Halloween in Malaga: All You Need to Know

Halloween in Malaga is a mix of scary and fun happenings that usually run for three days. It starts with Dia de las Brujas (Day of the Witches) on October 31st, then Dia de Todos los Santos (All Saints Day) on November 1st, and finally, Dia de los Muertos/Difuntos (Day of the Dead or All Souls Day) on November 2nd. 

If you are looking for interesting places to visit and fun things to do during this time, you’ve come to the right place. Read on to learn more about Halloween, its origin and development over the course of time, the famous foods associated with it, and thrilling activities for both adults and kids.

Halloween in Malaga - Entrance decoration

1. Origins of Halloween in Malaga

While some people think that Halloween originated in America, it is actually a festival that is native to Europe. Halloween traces its roots back to the ancient Celtic festival of Samhain, a time during the end of the summer when it is believed that the world of the living and that of the dead are closer. The Celts believed that many souls could cross over to the world of the living during this time. Thus, they lit bonfires and wore masks and costumes to scare evil spirits away.

When the Romans conquered the Celtic territories, they tried to adopt the Halloween tradition by merging it with the harvest festival in November. Meanwhile, the Catholic Church unsuccessfully tried to remove pagan traditions by replacing the festivity with “All Saints Day.” The evening before the festivity was later known as “All Hallows Eve,” and later shortened to “Halloween.” Modern-day Halloween in Malaga is celebrated with festive activities that include carving of jack-o-lanterns and trick-or-treating.

Halloween in Malaga - Lantern in the Garden

2. Terrifying Halloween in Malaga Botanical Gardens

The Conception Botanical Gardens provide an excellent venue for a leisurely stroll during the rest of the year. However, during Halloween, it transforms into a scary route with an abandoned boarding school that is haunted by its former students. We don’t recommend venturing off into the gardens alone, but if you’re not among the faint of heart, then go for it!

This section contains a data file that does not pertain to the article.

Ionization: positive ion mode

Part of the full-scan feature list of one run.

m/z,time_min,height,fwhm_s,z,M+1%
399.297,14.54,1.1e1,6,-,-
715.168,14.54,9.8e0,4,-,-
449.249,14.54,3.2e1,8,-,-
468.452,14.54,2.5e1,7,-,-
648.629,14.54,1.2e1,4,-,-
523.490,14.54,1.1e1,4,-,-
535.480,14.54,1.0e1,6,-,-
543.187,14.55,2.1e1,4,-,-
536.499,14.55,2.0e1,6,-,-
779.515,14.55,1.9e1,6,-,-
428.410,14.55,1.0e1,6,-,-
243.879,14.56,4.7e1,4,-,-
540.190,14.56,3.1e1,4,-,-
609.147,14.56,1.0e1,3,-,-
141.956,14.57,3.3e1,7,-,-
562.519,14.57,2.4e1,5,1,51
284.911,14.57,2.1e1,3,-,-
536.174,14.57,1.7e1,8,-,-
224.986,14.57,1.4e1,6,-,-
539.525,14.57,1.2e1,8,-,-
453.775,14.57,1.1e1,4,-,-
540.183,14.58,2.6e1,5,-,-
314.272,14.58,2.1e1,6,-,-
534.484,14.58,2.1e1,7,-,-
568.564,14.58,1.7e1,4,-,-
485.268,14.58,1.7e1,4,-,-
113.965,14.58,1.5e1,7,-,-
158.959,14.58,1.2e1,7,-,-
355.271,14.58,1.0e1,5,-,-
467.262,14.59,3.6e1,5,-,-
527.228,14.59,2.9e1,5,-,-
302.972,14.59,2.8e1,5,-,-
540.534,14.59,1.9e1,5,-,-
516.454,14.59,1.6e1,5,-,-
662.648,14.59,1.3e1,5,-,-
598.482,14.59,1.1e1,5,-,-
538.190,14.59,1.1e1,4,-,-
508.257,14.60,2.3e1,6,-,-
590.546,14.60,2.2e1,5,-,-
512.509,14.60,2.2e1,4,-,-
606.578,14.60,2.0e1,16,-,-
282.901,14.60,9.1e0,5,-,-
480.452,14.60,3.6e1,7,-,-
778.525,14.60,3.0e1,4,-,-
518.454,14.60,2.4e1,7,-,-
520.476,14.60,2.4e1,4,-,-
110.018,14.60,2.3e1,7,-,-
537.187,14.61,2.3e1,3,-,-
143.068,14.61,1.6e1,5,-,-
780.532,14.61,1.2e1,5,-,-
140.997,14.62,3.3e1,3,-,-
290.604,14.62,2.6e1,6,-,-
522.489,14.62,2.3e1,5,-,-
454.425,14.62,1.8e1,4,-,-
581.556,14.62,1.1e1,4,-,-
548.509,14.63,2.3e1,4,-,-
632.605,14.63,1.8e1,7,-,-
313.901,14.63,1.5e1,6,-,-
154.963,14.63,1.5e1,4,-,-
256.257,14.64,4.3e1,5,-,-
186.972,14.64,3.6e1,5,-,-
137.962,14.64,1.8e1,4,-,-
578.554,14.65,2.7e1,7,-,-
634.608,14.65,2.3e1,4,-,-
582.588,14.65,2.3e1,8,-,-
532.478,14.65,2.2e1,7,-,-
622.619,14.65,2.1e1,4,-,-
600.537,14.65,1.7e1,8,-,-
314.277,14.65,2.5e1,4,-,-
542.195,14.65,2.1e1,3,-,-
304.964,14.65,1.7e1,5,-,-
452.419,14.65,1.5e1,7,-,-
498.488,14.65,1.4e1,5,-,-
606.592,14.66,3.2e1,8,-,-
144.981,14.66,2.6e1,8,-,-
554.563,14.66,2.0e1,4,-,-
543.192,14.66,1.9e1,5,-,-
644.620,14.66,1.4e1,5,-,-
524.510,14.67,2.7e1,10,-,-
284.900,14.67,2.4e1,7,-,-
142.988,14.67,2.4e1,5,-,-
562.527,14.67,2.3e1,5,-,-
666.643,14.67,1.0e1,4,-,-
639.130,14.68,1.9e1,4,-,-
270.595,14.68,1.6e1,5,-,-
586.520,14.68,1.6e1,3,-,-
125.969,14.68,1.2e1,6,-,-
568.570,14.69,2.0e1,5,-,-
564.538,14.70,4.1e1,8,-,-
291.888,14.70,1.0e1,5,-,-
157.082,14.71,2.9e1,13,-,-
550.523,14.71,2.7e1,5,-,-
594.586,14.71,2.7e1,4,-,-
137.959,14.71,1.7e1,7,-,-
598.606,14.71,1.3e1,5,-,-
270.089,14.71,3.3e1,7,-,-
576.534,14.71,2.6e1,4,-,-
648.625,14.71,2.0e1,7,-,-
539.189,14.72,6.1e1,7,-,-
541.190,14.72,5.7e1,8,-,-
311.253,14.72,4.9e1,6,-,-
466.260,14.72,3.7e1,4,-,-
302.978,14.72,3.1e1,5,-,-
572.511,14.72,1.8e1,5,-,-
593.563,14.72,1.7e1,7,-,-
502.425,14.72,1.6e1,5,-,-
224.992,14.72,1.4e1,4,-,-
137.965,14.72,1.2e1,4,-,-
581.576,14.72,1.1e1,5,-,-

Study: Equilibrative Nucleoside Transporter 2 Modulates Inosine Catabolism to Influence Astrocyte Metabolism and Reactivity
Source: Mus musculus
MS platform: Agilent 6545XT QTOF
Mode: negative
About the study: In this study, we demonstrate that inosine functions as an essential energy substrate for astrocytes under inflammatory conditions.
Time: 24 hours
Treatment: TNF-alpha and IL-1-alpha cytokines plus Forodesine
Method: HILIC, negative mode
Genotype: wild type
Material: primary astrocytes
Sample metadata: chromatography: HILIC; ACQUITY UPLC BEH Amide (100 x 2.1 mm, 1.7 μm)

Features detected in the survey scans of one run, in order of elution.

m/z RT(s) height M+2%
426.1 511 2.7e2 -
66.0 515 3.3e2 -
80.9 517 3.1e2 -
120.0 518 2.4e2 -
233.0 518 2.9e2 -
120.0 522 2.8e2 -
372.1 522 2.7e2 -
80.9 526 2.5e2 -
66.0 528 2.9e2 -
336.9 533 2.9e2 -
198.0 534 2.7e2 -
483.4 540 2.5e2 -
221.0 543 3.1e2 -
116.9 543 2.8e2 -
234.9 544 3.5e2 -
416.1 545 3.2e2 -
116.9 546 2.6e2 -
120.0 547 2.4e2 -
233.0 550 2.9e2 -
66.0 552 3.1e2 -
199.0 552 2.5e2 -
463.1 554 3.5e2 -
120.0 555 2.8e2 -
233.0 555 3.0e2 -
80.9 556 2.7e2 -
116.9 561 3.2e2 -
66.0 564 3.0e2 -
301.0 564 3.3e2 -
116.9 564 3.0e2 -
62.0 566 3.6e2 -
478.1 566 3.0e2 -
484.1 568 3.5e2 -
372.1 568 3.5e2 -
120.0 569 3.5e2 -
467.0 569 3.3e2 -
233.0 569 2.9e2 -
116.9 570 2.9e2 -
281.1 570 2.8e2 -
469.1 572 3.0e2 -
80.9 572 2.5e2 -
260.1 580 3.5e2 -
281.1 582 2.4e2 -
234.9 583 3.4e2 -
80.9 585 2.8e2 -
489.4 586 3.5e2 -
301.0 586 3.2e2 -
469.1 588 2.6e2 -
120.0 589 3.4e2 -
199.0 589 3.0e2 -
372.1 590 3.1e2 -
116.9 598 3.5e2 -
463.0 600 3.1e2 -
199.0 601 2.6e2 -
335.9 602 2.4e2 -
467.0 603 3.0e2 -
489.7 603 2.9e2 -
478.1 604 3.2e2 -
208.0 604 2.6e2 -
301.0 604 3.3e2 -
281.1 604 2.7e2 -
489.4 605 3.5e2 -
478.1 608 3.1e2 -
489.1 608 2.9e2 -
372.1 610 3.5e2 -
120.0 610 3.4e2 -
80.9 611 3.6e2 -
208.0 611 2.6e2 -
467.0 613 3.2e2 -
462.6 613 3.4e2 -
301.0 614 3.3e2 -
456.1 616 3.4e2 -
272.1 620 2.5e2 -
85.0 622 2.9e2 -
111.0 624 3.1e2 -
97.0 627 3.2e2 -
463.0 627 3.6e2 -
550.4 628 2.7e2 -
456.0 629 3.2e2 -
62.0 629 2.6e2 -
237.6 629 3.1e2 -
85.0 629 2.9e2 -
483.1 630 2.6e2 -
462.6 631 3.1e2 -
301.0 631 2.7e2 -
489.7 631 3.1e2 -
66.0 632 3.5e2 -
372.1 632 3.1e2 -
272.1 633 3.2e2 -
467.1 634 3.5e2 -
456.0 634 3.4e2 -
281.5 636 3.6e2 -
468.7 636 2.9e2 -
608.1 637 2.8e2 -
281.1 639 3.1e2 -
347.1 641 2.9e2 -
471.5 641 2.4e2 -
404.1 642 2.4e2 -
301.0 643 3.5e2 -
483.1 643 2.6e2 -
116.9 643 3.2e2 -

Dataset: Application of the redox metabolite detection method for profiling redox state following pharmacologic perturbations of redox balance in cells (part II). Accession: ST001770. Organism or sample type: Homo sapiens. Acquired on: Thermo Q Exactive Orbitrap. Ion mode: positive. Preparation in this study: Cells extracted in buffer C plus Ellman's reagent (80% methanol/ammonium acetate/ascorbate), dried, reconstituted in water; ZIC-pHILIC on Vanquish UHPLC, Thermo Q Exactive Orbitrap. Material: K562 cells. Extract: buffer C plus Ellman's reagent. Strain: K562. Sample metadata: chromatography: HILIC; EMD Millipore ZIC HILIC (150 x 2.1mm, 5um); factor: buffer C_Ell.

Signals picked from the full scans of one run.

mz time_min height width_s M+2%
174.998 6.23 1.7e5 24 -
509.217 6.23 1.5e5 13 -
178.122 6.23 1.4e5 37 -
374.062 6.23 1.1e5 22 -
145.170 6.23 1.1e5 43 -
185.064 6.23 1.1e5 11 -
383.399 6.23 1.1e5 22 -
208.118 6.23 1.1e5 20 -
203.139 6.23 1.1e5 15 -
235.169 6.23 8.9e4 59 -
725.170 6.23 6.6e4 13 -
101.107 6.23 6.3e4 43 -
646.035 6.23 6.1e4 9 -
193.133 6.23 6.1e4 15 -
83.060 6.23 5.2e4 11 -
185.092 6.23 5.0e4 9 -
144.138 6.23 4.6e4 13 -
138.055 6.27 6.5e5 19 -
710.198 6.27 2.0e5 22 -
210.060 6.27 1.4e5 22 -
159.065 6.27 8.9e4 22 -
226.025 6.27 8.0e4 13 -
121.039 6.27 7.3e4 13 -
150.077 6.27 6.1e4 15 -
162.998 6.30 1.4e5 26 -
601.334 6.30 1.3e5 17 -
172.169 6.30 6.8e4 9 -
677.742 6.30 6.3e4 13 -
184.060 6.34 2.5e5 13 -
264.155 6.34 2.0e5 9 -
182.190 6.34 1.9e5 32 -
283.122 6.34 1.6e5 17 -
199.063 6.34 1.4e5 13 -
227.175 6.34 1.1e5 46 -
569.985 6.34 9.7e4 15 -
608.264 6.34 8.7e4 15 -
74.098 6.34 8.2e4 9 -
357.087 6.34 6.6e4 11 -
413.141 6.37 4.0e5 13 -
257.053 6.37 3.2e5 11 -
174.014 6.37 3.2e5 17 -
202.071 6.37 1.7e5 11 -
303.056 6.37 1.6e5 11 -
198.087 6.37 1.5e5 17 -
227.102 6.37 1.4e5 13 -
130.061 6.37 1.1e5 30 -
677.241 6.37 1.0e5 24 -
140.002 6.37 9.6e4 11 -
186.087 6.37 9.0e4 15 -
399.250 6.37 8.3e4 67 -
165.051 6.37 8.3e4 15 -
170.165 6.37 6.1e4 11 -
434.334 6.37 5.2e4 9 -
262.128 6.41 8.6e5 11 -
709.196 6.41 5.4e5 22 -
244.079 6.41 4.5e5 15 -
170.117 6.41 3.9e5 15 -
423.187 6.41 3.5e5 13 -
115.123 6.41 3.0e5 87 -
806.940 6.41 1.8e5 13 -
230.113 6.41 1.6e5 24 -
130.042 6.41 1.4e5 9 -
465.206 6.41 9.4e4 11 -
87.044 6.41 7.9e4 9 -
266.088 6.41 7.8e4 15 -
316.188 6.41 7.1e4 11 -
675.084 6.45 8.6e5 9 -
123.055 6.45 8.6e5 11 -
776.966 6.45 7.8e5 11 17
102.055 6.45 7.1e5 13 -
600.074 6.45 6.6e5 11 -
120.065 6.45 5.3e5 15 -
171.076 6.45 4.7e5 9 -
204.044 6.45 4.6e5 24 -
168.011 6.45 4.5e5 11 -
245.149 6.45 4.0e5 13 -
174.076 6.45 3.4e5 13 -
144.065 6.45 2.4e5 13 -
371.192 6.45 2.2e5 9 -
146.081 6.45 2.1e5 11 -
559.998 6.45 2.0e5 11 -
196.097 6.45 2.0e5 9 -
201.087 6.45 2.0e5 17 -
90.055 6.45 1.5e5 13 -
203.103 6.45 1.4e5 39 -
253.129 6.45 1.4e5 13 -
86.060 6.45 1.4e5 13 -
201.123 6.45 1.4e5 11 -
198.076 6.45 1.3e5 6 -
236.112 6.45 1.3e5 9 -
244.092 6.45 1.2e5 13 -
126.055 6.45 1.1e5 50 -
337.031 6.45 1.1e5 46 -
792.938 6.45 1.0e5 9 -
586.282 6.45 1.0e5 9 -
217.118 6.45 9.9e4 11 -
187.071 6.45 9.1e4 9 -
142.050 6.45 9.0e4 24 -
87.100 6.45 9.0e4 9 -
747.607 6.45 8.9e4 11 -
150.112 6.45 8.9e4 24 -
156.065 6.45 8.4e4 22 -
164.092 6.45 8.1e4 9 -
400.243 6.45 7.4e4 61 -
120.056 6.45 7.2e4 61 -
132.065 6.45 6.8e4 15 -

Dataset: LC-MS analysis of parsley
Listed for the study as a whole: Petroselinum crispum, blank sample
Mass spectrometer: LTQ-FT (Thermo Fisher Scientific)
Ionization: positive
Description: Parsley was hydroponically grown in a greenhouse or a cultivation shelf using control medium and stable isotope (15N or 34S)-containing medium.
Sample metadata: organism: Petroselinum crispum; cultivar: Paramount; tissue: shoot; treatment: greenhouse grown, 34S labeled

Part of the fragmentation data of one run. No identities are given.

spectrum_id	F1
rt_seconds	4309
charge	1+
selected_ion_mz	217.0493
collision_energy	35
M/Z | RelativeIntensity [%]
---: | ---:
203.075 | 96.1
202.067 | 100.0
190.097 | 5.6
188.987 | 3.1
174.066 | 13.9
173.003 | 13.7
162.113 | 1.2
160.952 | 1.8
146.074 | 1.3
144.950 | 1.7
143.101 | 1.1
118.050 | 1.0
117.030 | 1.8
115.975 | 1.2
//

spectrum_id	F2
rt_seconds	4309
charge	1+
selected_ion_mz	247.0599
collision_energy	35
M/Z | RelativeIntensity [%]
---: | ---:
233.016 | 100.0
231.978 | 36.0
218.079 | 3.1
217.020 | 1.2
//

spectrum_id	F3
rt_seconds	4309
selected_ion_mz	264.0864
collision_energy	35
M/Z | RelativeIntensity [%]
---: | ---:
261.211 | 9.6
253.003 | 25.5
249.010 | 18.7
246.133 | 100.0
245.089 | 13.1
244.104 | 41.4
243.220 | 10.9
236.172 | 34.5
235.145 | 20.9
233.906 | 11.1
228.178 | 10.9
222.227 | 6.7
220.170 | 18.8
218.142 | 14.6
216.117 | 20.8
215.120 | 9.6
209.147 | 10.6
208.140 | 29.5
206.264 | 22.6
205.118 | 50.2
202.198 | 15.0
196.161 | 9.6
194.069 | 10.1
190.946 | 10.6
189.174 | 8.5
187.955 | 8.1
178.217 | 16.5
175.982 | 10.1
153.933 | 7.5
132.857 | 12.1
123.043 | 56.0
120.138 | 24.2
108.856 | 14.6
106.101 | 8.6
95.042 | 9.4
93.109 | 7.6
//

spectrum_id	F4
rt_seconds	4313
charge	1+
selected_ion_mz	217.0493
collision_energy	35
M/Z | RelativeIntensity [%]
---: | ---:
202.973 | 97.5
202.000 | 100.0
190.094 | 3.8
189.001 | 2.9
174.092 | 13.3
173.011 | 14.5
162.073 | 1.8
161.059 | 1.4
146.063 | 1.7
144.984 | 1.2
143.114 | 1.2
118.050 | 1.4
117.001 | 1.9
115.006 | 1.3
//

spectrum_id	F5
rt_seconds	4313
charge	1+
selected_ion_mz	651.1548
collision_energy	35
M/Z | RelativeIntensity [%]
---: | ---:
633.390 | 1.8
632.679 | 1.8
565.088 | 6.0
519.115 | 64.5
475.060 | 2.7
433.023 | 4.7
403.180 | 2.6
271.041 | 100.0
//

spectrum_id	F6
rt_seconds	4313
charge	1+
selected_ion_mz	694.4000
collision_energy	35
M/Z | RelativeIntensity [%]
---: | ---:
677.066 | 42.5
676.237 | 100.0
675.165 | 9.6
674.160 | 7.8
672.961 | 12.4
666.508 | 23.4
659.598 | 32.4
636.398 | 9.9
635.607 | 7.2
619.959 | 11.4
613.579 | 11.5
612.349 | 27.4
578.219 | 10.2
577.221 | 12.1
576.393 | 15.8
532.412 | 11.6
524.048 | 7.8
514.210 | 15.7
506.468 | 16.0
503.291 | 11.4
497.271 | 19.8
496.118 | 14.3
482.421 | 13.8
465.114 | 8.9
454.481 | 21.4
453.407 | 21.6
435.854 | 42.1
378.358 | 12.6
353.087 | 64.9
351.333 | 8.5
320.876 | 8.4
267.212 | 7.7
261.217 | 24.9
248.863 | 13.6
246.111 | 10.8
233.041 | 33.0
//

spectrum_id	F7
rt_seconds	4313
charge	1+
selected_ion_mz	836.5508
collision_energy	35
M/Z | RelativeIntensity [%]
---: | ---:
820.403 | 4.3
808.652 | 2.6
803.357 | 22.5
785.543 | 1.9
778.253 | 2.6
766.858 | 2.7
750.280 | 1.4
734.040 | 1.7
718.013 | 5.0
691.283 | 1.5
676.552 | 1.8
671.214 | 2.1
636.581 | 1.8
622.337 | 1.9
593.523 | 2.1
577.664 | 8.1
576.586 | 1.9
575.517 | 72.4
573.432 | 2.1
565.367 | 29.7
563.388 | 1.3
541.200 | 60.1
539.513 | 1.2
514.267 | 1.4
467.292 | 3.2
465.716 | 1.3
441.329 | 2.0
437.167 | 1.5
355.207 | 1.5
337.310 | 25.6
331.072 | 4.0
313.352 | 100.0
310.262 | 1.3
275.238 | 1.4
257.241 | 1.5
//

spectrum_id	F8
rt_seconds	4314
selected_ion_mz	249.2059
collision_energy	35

Take your family on a clue hunt with a dress parade that costs around €9 for adults and €6.90 for children. At night, experience a terrifying Halloween in Malaga Botanical Gardens, where scary phantoms pop up from the darkest corners of the house and gardens for around €17. Make sure to book your tickets in advance by calling 951 926 180 or 647 585 457. 

Halloween in Malaga - Cemetery

3. Feel the Chill at the Cemeteries

One of the biggest traditions of local families during Halloween in Malaga is to visit the graves of their departed loved ones. They gather around the grave to clean it, decorate it with flowers, and pray. If you want a particularly frightful experience, check out the two cemeteries below which are known to be extremely haunted.

3.1 San Miguel Cemetery

Taking a guided night tour of the historical cemetery of San Miguel is another way to be in sync with scary vibes during Halloween in Malaga. This 19th-century cemetery is located in the northern part of the city. It boasts of impressively designed crypts and mausoleums. Some of the most famous individuals of Malaga’s bourgeoisie are buried here. Since 1986, this cemetery has been closed for burials. Instead, a large park called Parque de San Miguel was built nearby.

One of the popular ghosts said to be roving around the cemetery is that of American writer Jane Bowles, who reportedly died of tuberculosis in May 1973. Her friends and admirers continue to bring gifts to her grave on the anniversary of her death. Other visitors recount tales of a ghost clad in monastic robes and resembling the parish priest Don Eliseo, who died in early 1946.

3.2 English Cemetery

Form a group of up to six people and take a guided night tour that explains the history of the English Cemetery (Cementerio Ingles), the first non-Catholic graveyard in Spain, which dates back to 1840. This place used to be surrounded by an exquisite garden near the sea. It was also where English citizens spent their afternoon tea time. It is said that those who did not follow the Catholic faith had to be buried in the sand until city authorities allowed the land to be converted into a cemetery. One of the most interesting things to see here are tombs that are fully covered in white shells.